Wednesday, August 19, 2009
Jump Blues Kings
The rise in popularity of "Jump Blues" after World War II is related as much to societal changes as to those that took place in the music industry itself. The role that record companies, radio stations and the proliferation of smaller clubs all favored the splintering of the traditional instrumental big bands as musical tastes in African American urban communities began to favor urban blues delivered with electric instruments. Another offshoot of these trends was the Jump Blues, whose smaller combos combined elements of jazz instrumentation, ( and many fine jazz musicians) and boogie woogie based rhythms with fascinating lyrics to provide an upbeat style whose purpose was to promote club dancing. Almost all Jump Blues recordings are characterized by a wild saxophone solos after the second verse. Jump Blues lyrics, which exalt alcohol consumption, conviviality and erotic pleasure more explicitly than those of white musicians at the time, contribute to the festive, raucous atmosphere the music creates.
Another important fact about Jump blues is that the style really is the crucial transition not only to rock n' roll but also to rockabilly. Both are greatly indebted to the new ground Jump Blues prepared, and draw from songs and stylistics of Jump Blues. And while most would not agree with hugely influential Jump Blues bandleader Louis Jordan's claim that rock n' roll was nothing more than white musicians playing rhythm and blues, it is really undeniable that both rockabilly and rock n' roll would not have developed in the same way without the groundwork established by Jump Blues in the 1940's. While the list of Jump Blues artists listed below is by no means exhaustive, it does provide a pretty representative sampling of most of the major artists. Thanks again to the generous collectors on youtube who have been gracious enough to share these treasures of American Roots Music with us.
Louis Jordan: Louis, from Brinkley, Arkansas, provides both the vocals and the sax solo on "Let the Good Times Roll," a song he performs live with his Tympany Five. This one is a prototype of jump blues from the mid to late 1940's that demonstrates the jazz influence on the genre.
Calvin Boze: Calvin's highly influential "Safronia B" is often cited as a bridge piece that anticipates the advent of rock n' roll. That said, it is classic jump blues with a nice sax and trumpet solo by Calvin himself. Great dance tune.
Wynonie Harris: Perhaps more than others here, the very talented and prolific Harris embodies the spirit of Jump Blues. Check out his fabulous vocals on "Loving Machine." Simply fantastic music with a great band behind him.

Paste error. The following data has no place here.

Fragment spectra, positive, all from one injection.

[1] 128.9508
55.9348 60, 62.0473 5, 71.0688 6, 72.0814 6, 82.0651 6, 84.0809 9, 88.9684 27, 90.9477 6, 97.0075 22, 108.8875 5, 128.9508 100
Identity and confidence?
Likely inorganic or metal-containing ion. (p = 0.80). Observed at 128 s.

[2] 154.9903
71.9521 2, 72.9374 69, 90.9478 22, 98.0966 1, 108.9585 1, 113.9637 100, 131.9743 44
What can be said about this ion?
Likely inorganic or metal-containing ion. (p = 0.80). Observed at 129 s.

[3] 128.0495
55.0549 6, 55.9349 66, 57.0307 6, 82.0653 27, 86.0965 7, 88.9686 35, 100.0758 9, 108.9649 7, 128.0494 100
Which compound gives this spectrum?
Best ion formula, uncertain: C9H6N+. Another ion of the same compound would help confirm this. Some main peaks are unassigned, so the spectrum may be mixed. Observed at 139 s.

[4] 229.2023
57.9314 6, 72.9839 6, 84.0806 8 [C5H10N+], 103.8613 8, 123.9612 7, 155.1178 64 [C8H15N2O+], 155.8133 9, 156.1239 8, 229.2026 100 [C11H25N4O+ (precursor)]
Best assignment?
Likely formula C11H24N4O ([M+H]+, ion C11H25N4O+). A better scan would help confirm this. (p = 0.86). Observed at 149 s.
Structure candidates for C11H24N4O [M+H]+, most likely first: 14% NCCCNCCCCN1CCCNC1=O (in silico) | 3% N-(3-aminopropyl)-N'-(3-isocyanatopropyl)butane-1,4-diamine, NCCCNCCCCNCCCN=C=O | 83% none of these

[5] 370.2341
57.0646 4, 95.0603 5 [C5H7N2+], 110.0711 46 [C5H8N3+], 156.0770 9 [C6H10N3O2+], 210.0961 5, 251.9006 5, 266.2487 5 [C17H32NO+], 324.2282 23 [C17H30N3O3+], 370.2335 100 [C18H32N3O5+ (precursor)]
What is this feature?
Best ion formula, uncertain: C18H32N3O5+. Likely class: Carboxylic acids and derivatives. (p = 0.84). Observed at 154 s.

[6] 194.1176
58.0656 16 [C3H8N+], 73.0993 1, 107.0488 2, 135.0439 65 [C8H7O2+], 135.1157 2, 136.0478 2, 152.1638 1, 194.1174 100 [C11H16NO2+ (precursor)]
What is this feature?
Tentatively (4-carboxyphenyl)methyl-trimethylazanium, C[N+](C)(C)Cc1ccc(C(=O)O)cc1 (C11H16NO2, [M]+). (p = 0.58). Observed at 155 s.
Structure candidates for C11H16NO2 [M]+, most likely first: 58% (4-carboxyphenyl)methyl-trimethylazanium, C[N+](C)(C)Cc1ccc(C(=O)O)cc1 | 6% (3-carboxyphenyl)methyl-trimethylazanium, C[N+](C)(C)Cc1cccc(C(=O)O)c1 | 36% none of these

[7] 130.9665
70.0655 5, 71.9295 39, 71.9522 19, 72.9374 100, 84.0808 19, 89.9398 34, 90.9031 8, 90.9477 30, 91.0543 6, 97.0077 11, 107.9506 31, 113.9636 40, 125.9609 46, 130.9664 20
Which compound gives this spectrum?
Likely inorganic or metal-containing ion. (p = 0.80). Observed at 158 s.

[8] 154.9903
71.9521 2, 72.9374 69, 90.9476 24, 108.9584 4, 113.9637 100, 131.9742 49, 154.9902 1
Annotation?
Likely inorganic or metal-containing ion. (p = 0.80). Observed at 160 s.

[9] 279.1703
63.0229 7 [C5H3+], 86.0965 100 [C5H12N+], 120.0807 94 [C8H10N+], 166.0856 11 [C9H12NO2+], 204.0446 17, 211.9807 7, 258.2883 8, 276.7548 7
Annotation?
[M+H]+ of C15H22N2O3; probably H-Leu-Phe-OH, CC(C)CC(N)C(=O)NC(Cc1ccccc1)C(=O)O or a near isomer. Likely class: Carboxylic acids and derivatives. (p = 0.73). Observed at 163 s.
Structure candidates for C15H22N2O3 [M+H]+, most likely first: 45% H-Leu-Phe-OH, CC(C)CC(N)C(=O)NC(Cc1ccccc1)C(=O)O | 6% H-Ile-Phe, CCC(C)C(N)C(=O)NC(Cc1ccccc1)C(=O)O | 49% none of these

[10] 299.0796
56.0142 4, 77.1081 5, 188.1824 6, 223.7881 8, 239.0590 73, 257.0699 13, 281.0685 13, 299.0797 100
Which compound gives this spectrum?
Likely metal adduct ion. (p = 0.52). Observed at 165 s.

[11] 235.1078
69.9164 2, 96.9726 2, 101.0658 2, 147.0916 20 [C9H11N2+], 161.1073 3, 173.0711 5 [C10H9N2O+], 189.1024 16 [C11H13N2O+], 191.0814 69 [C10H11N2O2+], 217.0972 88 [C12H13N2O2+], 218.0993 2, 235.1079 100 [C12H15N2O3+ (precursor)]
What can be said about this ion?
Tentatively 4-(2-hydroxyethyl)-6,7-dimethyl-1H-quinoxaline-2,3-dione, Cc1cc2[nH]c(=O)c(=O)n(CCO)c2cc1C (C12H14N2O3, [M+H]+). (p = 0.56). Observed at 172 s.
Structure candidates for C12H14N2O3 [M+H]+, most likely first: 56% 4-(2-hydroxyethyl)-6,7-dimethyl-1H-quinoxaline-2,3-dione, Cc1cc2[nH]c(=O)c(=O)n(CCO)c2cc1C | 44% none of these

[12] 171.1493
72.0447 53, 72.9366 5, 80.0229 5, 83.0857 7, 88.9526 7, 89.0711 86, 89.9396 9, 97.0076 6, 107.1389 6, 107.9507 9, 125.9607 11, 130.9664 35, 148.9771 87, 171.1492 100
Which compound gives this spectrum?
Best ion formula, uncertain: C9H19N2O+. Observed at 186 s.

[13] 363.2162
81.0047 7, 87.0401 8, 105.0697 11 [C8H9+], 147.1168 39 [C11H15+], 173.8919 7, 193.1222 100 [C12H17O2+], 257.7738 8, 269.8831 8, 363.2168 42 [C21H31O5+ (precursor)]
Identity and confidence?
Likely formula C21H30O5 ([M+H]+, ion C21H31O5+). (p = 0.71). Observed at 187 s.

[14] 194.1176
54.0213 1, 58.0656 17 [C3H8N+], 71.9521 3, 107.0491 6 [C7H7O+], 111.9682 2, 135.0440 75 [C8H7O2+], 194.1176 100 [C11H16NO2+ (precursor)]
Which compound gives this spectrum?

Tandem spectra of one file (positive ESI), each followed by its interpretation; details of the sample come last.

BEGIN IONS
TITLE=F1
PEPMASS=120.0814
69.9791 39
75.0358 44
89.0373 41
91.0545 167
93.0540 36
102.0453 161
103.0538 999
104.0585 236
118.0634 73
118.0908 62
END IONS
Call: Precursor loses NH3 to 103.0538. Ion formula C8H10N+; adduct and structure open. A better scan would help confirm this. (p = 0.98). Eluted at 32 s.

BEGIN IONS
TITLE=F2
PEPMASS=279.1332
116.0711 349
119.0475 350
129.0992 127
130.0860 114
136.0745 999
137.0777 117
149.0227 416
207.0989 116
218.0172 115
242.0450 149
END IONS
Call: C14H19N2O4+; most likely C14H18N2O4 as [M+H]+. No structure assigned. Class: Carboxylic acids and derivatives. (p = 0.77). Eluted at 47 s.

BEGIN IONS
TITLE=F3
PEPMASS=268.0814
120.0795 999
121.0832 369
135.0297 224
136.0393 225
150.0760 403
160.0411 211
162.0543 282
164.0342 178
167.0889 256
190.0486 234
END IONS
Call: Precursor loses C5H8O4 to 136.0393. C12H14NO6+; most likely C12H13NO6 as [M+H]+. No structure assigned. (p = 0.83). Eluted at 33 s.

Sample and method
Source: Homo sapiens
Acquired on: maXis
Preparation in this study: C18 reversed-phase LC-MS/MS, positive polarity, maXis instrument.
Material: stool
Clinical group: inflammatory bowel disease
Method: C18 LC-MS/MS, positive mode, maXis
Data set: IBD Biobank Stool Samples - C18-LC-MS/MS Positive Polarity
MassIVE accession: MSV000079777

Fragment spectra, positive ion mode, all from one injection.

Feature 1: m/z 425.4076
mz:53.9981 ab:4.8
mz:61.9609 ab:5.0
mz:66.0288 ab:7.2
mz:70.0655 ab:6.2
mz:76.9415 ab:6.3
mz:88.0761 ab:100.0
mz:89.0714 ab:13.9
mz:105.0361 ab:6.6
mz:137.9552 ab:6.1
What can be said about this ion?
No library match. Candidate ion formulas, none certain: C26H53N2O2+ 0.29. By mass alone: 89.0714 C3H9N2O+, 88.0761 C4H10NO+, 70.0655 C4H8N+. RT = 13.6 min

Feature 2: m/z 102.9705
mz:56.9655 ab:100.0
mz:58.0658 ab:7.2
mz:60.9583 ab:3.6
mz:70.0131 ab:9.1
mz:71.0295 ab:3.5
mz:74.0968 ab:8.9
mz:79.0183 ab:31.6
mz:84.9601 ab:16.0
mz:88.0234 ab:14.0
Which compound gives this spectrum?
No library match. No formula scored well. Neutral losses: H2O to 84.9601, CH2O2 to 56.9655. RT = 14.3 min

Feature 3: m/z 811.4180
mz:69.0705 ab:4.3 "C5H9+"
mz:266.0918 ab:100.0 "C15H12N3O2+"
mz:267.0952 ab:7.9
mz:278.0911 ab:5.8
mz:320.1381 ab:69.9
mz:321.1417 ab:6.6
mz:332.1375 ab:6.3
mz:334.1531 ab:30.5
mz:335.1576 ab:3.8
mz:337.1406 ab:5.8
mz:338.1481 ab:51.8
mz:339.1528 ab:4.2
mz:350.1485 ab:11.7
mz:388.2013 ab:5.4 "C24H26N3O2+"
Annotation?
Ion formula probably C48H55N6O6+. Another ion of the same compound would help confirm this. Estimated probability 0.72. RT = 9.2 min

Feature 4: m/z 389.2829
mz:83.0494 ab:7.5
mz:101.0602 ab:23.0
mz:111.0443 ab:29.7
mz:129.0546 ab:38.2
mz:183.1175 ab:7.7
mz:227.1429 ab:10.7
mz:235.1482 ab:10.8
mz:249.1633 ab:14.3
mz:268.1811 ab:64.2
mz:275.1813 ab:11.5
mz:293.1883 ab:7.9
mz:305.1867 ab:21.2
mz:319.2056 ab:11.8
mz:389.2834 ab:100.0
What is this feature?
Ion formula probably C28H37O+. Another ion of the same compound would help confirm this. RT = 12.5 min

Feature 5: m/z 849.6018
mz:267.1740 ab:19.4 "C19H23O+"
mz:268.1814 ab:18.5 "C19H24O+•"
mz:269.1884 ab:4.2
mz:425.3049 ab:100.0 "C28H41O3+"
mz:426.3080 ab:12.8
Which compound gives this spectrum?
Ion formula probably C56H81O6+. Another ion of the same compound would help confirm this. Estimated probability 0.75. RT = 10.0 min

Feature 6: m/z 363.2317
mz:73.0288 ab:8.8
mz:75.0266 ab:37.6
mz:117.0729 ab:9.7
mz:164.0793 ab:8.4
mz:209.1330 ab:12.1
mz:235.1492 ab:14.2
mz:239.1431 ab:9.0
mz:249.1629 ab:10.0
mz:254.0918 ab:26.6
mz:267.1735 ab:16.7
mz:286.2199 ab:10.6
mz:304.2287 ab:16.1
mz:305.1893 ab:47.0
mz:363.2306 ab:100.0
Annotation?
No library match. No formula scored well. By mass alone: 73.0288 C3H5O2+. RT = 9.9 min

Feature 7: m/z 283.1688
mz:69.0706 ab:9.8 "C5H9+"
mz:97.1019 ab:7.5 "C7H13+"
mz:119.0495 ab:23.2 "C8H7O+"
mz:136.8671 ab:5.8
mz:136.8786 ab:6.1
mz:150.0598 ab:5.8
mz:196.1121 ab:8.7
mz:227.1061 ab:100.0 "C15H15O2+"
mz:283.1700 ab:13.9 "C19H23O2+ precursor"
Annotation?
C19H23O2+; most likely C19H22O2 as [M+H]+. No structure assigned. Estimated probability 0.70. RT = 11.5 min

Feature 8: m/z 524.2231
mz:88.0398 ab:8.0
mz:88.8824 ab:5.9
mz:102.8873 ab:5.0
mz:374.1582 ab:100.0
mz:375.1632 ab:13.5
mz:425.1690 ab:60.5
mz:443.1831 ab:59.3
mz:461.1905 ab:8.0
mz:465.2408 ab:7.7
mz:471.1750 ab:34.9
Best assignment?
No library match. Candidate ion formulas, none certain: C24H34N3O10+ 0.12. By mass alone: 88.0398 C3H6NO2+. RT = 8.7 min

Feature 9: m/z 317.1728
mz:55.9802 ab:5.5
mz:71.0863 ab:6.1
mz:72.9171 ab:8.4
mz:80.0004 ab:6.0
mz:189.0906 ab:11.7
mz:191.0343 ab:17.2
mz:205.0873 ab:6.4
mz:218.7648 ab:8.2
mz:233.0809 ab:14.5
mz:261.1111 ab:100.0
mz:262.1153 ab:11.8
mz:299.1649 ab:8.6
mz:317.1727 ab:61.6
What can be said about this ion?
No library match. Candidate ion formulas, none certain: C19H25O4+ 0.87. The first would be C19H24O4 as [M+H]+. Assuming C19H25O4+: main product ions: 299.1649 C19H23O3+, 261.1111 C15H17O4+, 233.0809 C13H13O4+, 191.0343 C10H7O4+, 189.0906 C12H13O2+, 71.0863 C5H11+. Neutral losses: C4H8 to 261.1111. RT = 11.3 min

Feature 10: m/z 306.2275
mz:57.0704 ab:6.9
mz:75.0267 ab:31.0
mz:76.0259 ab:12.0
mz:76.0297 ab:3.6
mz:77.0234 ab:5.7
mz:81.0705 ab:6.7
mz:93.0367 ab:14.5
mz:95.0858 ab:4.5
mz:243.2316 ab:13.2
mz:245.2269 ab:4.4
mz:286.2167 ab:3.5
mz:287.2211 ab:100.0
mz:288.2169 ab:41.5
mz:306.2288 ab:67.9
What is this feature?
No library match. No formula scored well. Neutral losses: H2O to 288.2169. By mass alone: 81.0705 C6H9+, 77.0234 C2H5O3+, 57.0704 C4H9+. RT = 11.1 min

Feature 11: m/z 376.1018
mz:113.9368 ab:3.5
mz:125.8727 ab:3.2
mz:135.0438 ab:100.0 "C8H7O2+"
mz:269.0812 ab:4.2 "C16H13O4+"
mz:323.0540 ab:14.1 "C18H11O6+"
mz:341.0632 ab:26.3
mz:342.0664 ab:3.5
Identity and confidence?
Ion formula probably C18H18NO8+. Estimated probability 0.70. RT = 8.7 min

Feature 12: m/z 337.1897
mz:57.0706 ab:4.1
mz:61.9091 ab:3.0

Lucky Millinder: Lucky had one of the best Jump Blues bands from the early 1940's on. Check out his wonderful "Chew Tobacco Rag." Great sax solo on this classic dance number.
Tiny Bradshaw: Hugely influential, Tiny also sported one of the finest bands on the Jump Blues touring circuit. Best known for penning the famous "The Train Kept a Rollin," check out the quality of Tiny's band on "The Bradsahw Boogie." Superb.
Jimmy Liggins: Jimmy also had an outstanding smaller combo and an outstanding rhythm and blues voice. Check out his wonderful "I Ain't Drunk" from 1950.
Bull Moose Jackson: Jackson is best known for his frothy double entendre songs in a great Jump Blues format. Best known is the famous "Big Ten Inch" but his "Nosey Joe" from 1949 is also superb. Great band and vocals, and sax solo.
Floyd Dixon: Texas born, Floyd is not as well known as some of the others on the list here, but he was a superb pianist and had a very tight west coast band that could really lay it down. Check out his "Roll Baby Roll."
Roy Brown: One of the most prolific and intriguing musicians of the 1950's, Brown worked in several genres and is known for his voice and versatility. His "Good Rockin Tonight" which so many have covered is performed with a band in a jump blues format. Wonderful sax break.
Jackie Brenston: It would be difficult to leave out Jackie's classic 1951 recording "Rocket 88" which Sam Phillips claimed to be the first rock n' roll song ever recorded. In any event it's a true jump blues classic, recorded with Ike Turner's band. Vocals and sax by Jackie.
Big Joe Turner: This classic blues shouter recorded some wonderful jump blues material in the forties and fifties. Check out this this live performance of "If You Remember" at the Apollo Theater in New York from 1955. Outstanding.
Rudy Green: Rudy is not well known and there is scarce bio information available, but his "It's You I Love" is a fantastic jump blues number with excellent guitar and sax solos.